When this seemingly fails, the ‘tank man’ seems to falter, as if his actions meant nothing and he stops, out of the tanks path. Then they begin moving again and he immediately, without hesitation places himself back in their path. He will not be swayed from his purpose, no matter what. Eventually, other protesters remove him from the tank’s path and escort him back into the crowd where he disappeared and remains forever so.
All these actions are everything we aspire to as humans; impassioned, capricious, benevolent, humane, carved from pure resolve. Yet what has etched this figure into my mind is the fact that we still do not know who he is. He has never come forward to claim any recognition or fame, no family member has ever stepped up on his behalf. Of course, there is always the possibility that this unknown hero and his entire family were wiped out, removed from the earth by nefarious government agents enraged at the example of empowerment he had set. Yet I choose to believe that ‘tank man’ is still out there and has simply chosen not to court the attention, that his motive remains as pure now as it did then; to affect change, to simply do what he felt was right.
This is an anomaly in today’s society, where most almost seem to demand external validation or glory for the most mundane of actions. This denotes a shallowness, a lack of self worth. ‘Tank man’ does not have a youtube channel. I find it hard to imagine that the many who have truly contributed to the worth of humankind would have spent too much time on Facebook or ‘tweeting.’ Perhaps greatness is preceded by an innate sense of self worth, a lack of need for outside approval and a greater desire to act upon that which is important. A realization that the act, in and of itself, is enough.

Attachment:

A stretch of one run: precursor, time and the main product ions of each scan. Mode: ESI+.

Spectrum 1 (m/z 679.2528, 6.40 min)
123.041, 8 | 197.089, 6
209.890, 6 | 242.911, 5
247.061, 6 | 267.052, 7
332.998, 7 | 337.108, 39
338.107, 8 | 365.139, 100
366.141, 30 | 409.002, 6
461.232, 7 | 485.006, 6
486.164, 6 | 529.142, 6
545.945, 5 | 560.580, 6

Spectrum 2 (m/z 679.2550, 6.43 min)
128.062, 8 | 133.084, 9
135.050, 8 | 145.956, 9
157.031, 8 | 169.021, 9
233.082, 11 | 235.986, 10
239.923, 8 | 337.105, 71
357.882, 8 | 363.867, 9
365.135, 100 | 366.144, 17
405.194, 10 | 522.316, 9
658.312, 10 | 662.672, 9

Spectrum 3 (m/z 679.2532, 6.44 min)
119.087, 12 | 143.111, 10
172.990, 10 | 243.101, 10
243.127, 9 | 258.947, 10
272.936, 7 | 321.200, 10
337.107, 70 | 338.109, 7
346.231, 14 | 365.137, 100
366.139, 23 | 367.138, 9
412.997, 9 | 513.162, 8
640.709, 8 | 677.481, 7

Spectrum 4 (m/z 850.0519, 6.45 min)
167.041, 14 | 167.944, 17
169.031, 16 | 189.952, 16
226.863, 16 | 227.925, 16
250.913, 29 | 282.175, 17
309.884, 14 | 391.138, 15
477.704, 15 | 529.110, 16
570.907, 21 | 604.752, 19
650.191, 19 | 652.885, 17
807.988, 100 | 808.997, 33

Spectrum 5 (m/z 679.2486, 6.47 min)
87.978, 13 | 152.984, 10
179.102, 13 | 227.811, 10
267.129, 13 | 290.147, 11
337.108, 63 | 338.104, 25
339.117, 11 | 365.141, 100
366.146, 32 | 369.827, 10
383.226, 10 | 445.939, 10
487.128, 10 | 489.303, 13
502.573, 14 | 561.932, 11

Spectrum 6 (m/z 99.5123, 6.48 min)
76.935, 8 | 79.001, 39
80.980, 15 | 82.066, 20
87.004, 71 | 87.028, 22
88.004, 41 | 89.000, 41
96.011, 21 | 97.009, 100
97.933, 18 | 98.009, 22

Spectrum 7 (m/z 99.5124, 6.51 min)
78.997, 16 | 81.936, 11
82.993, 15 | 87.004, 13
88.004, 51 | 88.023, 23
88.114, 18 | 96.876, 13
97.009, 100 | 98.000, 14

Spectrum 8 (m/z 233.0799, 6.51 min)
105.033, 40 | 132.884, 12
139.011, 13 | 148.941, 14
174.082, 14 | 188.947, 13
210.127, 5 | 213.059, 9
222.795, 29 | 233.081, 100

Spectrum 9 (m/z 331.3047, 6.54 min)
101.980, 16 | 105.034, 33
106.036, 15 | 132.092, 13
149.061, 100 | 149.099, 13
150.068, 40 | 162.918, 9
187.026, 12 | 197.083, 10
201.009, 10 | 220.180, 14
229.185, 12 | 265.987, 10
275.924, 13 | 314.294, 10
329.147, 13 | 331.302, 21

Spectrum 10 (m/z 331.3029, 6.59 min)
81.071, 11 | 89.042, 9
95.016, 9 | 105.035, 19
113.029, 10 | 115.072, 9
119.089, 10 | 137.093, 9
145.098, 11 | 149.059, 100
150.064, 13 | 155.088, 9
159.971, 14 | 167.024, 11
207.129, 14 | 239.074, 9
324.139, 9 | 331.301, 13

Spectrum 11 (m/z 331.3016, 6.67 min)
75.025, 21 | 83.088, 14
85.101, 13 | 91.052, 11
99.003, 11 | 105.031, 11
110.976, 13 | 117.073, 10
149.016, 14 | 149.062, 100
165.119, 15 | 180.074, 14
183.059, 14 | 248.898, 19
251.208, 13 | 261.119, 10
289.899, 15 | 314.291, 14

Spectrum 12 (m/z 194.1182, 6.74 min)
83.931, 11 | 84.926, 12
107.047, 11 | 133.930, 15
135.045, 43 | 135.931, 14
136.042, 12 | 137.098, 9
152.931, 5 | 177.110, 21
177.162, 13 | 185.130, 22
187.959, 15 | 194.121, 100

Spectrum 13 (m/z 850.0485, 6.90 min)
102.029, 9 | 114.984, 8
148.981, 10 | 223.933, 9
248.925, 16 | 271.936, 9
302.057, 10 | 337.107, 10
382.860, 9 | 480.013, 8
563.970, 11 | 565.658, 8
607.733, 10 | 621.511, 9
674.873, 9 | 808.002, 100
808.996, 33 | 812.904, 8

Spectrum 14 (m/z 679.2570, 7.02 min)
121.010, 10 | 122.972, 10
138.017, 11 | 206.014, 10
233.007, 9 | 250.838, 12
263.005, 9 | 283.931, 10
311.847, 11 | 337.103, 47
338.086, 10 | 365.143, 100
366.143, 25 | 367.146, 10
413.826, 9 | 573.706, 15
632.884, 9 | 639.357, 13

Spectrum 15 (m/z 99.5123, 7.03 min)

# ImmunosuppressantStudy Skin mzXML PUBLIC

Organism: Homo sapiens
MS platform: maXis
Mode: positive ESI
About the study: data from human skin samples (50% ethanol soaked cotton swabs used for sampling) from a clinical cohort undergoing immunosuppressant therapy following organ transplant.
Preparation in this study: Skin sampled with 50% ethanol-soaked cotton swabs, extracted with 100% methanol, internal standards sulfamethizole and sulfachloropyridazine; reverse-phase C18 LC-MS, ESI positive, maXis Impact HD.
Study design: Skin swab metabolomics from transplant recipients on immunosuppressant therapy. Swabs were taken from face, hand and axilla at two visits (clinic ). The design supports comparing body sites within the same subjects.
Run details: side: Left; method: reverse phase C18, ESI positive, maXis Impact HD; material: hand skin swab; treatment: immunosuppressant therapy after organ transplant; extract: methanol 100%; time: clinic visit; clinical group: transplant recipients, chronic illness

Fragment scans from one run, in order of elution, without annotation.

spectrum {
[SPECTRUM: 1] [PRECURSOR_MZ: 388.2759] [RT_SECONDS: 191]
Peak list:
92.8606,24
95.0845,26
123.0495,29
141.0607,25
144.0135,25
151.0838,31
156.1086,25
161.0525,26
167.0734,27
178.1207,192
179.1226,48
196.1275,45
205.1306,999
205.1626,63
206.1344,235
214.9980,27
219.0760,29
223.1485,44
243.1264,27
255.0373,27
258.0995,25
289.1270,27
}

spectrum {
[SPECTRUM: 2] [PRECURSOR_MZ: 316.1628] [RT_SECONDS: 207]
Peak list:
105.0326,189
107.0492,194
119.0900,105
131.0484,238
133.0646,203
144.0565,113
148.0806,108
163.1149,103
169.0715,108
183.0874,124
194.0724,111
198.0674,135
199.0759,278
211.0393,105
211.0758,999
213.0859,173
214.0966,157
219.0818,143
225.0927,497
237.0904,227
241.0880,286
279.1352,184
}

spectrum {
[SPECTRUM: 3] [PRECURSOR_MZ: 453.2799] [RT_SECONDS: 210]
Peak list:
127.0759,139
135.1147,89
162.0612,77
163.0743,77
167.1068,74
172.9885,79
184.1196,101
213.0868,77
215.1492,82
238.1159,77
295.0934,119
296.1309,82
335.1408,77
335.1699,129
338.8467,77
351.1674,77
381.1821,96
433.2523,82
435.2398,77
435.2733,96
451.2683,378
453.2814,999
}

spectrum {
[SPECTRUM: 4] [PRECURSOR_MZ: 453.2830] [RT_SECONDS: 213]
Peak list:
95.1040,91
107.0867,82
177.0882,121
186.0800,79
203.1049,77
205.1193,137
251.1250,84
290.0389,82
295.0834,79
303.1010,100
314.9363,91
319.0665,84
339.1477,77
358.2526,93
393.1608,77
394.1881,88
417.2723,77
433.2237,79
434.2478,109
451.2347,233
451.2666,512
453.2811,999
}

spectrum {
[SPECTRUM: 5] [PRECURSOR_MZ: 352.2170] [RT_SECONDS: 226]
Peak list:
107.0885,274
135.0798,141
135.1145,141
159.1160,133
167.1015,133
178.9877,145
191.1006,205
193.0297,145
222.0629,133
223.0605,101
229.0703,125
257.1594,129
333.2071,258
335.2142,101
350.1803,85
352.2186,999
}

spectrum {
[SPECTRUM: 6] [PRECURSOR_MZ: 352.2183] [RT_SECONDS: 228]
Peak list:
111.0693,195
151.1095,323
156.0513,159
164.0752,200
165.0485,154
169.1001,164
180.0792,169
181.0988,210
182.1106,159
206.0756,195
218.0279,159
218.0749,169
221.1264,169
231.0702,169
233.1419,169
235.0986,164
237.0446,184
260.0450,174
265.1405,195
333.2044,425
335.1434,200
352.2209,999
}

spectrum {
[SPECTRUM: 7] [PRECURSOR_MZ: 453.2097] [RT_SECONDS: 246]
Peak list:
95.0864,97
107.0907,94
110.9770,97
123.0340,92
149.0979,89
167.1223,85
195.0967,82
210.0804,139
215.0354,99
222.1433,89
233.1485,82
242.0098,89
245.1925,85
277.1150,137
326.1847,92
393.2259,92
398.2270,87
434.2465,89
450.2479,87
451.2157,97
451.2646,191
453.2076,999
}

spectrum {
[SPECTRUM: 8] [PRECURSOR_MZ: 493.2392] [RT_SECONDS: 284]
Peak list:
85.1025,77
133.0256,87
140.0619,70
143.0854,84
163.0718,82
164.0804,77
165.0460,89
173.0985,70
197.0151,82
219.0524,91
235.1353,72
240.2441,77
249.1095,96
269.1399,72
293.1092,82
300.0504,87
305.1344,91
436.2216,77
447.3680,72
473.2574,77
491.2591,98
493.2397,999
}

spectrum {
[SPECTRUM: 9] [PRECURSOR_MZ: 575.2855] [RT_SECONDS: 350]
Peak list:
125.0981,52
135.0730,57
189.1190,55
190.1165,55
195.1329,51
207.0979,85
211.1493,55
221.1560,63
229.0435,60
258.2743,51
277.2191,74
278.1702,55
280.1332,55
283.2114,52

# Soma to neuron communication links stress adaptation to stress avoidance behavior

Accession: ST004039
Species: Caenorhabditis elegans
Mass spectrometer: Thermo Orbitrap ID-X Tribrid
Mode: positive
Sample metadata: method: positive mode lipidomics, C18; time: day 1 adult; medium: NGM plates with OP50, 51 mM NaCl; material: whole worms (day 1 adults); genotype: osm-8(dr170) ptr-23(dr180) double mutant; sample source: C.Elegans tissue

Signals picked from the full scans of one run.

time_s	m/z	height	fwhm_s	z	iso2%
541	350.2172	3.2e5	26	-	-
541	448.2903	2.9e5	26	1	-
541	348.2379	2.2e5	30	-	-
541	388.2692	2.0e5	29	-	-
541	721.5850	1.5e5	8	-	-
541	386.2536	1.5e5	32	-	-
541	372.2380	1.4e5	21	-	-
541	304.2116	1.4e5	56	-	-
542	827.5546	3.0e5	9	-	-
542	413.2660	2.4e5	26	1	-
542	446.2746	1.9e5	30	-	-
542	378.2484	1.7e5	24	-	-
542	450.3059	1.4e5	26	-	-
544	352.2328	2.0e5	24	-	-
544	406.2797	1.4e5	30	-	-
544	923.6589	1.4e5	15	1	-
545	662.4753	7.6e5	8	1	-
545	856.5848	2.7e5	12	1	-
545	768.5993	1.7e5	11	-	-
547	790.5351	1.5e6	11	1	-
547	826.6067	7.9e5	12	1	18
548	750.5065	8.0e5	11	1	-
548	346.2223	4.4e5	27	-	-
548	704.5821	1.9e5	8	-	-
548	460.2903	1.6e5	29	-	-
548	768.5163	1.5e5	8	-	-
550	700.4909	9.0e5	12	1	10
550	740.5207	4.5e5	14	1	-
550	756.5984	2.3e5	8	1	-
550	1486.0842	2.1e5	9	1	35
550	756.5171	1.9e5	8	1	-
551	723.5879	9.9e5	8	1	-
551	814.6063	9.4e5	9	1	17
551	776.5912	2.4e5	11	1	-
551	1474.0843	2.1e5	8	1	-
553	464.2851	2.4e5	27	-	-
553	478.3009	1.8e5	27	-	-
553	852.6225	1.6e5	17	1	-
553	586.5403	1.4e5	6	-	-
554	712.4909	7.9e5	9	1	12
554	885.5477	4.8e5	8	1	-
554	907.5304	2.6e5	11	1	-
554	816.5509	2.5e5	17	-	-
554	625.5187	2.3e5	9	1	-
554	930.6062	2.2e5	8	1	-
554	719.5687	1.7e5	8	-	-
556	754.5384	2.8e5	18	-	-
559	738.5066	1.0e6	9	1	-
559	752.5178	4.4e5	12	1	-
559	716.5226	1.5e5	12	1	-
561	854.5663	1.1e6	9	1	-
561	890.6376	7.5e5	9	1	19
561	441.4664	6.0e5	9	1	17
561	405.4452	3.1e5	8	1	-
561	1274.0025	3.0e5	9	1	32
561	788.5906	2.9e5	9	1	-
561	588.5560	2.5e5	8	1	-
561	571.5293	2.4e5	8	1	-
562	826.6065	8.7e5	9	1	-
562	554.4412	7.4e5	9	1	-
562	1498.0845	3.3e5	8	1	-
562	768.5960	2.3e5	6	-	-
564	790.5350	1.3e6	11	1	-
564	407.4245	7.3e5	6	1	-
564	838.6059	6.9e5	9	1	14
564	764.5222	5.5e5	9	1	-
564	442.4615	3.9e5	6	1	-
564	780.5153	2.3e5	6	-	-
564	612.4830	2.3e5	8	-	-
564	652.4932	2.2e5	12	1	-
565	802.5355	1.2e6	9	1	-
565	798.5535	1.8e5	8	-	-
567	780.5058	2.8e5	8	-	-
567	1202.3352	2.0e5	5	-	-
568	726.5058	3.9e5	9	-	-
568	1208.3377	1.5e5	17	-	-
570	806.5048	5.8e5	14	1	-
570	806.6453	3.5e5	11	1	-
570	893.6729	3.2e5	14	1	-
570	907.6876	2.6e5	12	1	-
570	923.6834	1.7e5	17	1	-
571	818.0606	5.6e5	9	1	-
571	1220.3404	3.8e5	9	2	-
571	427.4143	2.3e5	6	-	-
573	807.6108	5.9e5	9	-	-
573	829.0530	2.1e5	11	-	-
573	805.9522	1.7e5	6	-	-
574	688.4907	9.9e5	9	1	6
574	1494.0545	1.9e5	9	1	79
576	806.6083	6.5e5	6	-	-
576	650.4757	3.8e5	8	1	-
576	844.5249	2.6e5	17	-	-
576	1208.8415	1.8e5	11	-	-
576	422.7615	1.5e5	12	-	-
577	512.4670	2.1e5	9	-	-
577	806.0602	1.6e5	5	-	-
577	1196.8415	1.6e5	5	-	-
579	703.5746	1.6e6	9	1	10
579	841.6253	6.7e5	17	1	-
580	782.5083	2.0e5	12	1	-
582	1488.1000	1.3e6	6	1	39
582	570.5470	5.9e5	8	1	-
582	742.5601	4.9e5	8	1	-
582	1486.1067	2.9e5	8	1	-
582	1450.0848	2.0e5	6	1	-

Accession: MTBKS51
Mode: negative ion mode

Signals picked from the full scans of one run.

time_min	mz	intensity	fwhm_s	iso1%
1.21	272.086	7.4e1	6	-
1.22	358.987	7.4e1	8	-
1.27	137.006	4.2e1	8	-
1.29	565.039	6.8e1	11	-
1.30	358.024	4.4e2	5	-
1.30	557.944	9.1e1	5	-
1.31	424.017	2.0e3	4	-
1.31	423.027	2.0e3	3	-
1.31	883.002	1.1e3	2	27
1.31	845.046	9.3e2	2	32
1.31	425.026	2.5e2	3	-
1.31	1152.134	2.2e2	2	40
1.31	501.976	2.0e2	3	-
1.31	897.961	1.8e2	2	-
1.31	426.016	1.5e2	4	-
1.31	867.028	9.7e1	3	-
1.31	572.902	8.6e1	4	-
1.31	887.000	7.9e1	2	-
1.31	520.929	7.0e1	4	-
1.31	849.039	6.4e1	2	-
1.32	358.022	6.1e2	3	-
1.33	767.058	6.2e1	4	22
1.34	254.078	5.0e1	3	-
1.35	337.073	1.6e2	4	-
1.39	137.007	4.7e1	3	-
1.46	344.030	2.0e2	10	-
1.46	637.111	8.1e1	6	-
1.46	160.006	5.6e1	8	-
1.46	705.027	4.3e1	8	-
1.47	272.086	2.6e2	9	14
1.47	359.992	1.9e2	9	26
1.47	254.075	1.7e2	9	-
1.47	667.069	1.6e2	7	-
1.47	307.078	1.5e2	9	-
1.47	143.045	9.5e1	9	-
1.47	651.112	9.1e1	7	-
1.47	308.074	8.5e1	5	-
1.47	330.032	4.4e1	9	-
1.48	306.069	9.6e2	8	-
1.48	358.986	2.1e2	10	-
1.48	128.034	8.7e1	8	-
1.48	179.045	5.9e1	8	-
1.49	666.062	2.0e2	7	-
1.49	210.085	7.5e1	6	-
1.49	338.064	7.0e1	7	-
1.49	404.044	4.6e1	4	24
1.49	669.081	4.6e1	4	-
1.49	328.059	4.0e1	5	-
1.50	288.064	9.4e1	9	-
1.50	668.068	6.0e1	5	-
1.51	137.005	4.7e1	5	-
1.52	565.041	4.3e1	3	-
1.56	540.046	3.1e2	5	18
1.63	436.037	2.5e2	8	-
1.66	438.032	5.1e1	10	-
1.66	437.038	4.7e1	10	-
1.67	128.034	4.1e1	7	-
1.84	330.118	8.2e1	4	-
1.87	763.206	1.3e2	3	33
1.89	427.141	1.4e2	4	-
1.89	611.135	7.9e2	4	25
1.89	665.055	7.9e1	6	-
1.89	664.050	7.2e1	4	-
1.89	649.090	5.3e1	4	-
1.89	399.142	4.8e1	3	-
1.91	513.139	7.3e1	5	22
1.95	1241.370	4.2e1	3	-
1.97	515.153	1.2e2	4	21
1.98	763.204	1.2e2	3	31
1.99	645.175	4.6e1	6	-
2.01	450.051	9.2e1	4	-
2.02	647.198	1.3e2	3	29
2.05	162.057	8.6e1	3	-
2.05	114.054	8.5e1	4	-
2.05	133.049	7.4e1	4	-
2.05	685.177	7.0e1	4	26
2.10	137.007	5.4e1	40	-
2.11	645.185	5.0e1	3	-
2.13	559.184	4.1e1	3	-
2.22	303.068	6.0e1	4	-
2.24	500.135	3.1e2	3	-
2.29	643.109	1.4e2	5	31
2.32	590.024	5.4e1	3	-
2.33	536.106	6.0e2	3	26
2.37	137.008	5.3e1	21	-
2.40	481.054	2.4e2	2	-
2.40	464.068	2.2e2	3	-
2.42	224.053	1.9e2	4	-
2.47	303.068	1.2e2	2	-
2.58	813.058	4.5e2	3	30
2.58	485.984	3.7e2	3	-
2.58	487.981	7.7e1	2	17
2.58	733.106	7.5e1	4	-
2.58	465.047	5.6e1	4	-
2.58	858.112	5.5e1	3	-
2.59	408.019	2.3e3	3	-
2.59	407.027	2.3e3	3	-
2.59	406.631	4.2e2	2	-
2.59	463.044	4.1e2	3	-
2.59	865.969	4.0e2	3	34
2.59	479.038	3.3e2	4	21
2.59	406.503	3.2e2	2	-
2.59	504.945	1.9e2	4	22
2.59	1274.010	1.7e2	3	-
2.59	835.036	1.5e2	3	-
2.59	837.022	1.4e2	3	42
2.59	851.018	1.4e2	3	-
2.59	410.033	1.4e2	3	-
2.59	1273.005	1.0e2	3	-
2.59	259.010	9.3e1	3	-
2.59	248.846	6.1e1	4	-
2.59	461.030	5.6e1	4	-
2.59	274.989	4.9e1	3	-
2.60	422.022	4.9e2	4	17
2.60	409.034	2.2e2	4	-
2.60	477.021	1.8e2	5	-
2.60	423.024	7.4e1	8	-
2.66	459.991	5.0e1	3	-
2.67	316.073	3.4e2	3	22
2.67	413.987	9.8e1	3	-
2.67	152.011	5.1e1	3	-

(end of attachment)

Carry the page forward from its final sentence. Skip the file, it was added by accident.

William James Sidis was a childhood genius who also garnered my admiration. He died a reclusive book clerk, his entire existence dedicated to burying any semblance of fame or notoriety. Sidis had spent a great amount of his considerable mental energies, exhaustively studying the settlement of America in his book, the Tribes and the States. During this research, he had taken in many of the philosophies of Native American tribes, specifically the teachings of the Okamakammesset tribe. They believed that one’s contribution to society is best served in anonymity; the complete antithesis of what today’s society teaches us.
It is the embodiment of what ‘tank man’ has taught us.
What greatness is denied us due to our need to be recognized?
Gandhi. Martin Luther King. Mother Teresa. Einstein. Desmond Tutu. Hippocrates. Oskar Schindler. Louis Pasteur. Aristotle. Lincoln. Florence Nightingale. Herodotus. Nelson Mandela.
I refuse to believe that any of these great people acted upon their greater instincts to see how many ‘likes’ they could garner on the social media of their choosing. Very few great achievements, great marks on this world are attributable to the need for ‘thanks’. Their accomplishments were in the deeds themselves; real change, true benevolence, absolute altruism.
There is, really, no such thing as a ‘hero.’
There are simply those who are willing to act for the greater good.
With no price attached. No condition applied.
Just because they can.